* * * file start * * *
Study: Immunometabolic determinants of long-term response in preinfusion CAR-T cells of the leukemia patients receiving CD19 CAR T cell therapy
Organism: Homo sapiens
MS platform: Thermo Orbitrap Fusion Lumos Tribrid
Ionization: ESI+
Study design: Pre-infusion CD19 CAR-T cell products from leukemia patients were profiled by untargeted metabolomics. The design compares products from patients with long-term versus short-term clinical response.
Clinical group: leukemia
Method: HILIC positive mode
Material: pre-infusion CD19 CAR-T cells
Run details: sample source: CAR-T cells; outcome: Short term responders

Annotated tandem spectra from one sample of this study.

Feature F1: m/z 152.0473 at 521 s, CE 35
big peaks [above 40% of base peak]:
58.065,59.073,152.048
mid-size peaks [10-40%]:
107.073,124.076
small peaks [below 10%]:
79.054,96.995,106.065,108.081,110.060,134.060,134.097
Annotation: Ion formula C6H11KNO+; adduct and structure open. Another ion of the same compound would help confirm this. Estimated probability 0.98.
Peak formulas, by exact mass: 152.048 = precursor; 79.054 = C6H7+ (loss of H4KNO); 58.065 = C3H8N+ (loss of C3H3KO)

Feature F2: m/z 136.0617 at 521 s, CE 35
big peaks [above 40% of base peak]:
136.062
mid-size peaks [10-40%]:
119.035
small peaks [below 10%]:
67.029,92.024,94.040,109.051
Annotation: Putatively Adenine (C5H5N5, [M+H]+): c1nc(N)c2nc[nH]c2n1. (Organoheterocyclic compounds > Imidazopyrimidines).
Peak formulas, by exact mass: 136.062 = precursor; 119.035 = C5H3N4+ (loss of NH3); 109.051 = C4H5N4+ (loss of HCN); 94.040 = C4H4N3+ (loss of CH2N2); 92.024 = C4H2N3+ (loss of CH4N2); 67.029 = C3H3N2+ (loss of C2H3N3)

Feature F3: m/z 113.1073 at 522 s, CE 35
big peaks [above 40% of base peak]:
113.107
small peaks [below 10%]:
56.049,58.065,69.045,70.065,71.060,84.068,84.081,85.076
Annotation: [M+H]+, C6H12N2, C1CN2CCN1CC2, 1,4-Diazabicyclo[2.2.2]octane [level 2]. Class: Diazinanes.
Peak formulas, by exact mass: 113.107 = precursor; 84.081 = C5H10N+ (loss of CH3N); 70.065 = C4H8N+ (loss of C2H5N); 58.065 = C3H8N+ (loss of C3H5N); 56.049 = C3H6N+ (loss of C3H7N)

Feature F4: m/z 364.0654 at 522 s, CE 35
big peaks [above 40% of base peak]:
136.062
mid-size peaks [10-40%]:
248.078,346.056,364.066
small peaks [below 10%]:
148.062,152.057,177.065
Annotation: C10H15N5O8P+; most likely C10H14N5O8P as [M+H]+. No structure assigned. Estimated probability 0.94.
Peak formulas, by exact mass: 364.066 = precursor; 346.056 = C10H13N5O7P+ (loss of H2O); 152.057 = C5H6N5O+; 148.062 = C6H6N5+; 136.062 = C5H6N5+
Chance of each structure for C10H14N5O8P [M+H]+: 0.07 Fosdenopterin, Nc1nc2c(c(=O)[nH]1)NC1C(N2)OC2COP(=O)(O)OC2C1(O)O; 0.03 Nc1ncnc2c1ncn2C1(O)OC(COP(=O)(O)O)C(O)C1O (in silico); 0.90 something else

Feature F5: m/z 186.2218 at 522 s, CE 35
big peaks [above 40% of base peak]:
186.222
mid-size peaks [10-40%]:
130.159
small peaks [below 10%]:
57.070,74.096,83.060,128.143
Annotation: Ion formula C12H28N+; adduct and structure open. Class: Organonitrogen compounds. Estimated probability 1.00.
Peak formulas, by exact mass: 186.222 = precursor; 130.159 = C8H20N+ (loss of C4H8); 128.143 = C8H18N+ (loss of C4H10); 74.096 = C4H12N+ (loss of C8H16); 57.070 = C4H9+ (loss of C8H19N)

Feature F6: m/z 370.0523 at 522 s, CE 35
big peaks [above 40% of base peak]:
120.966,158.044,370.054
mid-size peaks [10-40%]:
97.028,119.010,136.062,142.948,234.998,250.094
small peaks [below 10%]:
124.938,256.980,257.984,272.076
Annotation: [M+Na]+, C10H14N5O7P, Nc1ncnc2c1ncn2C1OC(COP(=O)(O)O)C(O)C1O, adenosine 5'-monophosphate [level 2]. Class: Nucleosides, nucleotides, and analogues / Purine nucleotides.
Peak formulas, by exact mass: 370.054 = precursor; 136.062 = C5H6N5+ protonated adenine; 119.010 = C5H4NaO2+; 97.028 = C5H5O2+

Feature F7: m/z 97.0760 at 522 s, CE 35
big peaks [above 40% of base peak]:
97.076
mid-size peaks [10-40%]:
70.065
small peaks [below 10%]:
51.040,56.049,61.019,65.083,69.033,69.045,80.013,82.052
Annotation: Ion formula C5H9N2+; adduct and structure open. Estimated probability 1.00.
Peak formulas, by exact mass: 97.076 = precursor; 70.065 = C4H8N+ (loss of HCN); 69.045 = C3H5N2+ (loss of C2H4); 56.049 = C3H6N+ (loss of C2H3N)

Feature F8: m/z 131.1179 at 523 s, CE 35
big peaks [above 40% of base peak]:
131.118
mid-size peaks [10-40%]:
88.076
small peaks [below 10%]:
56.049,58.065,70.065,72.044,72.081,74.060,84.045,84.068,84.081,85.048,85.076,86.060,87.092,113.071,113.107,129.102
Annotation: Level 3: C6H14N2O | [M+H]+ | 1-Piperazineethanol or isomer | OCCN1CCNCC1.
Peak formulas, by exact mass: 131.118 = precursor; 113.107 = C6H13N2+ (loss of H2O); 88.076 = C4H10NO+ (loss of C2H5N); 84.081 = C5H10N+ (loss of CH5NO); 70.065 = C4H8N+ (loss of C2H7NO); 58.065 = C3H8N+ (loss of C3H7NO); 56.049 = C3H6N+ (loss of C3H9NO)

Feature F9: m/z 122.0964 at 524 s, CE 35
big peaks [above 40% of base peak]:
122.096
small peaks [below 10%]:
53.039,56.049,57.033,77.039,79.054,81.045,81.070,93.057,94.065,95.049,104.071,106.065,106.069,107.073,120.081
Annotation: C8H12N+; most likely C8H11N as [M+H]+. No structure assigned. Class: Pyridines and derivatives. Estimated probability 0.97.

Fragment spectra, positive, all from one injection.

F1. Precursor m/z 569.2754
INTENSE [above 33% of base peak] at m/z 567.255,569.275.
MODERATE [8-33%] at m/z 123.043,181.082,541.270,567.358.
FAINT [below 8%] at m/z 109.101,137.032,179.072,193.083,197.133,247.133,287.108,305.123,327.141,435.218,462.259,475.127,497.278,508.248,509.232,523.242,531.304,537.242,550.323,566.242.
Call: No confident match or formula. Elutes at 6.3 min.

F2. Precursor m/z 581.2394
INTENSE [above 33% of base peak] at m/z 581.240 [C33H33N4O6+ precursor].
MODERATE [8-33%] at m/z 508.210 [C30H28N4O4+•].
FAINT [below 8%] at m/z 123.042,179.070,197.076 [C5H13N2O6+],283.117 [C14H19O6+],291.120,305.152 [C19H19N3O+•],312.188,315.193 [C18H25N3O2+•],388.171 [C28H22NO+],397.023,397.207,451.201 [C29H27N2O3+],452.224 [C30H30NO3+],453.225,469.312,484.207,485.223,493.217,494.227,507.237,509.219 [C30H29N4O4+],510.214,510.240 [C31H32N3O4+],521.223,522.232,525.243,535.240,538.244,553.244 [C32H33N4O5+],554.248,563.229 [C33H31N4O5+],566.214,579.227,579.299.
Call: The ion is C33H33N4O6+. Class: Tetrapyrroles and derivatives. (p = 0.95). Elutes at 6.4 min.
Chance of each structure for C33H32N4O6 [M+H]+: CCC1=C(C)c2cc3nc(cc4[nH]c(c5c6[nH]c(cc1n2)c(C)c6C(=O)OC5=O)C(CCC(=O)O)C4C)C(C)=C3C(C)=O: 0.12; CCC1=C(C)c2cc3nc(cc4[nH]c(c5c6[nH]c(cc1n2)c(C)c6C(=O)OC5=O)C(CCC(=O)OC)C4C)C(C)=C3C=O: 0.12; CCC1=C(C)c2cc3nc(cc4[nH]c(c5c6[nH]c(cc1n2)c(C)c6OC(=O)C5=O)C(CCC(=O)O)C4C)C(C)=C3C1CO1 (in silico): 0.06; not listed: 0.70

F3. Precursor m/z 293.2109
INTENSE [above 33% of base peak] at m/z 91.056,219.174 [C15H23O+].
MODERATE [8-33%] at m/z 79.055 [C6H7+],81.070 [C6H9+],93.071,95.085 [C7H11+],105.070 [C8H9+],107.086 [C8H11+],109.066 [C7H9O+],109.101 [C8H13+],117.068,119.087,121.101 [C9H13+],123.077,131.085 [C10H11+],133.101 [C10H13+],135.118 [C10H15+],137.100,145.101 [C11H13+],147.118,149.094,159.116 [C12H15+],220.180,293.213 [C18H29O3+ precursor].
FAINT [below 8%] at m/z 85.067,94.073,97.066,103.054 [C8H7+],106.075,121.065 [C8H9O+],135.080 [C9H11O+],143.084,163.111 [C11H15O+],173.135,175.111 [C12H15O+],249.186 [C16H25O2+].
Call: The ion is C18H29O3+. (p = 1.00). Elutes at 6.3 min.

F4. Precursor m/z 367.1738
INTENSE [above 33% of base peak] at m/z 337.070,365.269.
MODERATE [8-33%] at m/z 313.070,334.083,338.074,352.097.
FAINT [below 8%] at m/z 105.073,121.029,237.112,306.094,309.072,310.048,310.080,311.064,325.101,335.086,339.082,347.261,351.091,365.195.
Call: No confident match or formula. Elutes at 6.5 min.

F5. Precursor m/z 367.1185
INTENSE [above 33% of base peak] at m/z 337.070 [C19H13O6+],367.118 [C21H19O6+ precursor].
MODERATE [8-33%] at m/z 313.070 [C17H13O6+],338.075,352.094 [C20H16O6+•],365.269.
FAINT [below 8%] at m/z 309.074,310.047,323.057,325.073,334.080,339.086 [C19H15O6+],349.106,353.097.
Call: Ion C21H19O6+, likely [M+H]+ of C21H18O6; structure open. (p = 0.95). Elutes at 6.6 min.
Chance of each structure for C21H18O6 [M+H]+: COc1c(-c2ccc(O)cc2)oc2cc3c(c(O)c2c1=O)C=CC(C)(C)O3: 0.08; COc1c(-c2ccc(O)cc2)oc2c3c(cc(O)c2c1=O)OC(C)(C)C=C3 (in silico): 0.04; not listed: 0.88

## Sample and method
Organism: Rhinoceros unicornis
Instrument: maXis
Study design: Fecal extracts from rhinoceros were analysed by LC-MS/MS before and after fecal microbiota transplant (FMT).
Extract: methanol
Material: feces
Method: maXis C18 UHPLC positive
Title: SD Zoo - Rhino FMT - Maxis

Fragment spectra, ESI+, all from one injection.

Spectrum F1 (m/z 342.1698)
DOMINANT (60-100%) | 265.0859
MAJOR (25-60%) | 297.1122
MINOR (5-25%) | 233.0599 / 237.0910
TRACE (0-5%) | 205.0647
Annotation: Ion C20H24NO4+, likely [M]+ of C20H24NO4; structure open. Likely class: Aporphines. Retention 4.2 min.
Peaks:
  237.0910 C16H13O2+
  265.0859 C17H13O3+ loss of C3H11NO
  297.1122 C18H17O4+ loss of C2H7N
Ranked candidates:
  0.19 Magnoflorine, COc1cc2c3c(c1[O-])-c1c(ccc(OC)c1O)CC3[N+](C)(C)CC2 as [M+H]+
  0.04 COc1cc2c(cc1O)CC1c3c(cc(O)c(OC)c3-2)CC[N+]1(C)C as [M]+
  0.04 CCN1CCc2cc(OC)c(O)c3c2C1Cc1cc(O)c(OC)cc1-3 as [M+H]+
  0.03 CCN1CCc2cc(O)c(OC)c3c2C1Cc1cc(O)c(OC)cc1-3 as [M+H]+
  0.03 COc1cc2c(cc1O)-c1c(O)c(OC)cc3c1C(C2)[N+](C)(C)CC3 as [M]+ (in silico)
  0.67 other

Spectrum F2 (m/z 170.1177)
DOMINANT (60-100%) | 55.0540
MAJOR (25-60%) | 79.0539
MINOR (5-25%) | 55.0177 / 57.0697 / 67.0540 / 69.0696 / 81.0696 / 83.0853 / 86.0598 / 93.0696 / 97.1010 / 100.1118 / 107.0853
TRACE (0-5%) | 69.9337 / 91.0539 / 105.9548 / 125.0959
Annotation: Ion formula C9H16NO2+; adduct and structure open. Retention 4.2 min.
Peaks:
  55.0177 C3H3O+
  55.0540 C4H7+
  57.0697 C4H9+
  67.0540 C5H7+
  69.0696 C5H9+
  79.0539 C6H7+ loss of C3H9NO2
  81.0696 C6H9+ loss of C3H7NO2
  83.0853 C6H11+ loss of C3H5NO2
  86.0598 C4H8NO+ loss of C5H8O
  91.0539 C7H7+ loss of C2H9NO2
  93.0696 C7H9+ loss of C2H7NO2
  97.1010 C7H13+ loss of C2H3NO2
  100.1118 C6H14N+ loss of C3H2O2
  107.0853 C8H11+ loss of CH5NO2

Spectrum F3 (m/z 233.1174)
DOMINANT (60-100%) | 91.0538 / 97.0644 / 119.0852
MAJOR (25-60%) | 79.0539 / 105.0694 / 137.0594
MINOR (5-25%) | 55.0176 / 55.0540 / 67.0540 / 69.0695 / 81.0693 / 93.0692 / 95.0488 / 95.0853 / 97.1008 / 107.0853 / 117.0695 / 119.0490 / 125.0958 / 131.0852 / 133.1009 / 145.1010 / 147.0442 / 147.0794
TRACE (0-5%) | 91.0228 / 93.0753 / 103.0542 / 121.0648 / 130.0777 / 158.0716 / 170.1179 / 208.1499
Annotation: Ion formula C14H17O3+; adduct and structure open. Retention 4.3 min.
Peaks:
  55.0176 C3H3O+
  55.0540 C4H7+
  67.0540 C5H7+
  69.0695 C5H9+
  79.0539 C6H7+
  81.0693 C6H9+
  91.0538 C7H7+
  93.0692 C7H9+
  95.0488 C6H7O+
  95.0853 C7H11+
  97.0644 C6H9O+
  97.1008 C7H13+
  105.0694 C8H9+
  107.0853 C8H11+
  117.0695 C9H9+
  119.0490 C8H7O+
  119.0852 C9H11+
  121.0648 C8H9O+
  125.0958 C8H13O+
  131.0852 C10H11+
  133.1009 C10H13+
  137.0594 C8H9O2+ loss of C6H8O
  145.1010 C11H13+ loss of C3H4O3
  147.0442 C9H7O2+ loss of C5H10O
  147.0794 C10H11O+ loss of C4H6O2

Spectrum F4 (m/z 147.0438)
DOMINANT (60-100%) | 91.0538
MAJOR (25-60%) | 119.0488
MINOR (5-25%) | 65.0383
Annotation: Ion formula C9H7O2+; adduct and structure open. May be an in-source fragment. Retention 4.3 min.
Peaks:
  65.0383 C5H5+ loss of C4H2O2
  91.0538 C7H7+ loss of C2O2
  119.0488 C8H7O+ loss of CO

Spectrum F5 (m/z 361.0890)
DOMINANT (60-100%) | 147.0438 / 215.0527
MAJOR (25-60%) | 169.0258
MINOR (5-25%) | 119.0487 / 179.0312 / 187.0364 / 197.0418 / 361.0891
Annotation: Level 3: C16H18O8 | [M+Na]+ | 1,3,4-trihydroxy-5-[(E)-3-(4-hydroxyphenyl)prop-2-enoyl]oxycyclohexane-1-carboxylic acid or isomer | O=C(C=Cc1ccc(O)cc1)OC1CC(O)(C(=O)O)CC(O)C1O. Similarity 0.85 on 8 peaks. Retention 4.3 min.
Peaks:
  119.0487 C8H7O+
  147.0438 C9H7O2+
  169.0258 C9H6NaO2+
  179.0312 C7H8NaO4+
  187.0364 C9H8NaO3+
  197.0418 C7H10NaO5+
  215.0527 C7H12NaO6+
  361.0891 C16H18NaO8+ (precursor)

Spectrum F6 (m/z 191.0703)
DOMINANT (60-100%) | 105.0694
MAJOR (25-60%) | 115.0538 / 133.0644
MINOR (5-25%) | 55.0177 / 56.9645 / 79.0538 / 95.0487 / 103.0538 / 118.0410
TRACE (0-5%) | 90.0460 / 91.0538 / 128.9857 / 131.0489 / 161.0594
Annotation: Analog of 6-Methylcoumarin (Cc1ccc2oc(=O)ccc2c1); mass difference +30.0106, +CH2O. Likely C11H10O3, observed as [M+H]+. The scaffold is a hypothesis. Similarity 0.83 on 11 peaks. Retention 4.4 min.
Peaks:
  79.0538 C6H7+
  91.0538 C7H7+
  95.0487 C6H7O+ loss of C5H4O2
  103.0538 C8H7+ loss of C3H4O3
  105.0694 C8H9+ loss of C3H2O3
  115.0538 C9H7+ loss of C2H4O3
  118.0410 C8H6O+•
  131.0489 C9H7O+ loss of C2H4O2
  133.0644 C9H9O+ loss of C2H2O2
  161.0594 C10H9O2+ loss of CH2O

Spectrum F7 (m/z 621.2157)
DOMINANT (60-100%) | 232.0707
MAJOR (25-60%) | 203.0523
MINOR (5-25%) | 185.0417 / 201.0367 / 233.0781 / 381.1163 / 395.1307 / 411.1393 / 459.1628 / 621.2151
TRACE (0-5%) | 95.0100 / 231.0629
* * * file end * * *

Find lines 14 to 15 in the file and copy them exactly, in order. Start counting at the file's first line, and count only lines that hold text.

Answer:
mid-size peaks [10-40%]:
107.073,124.076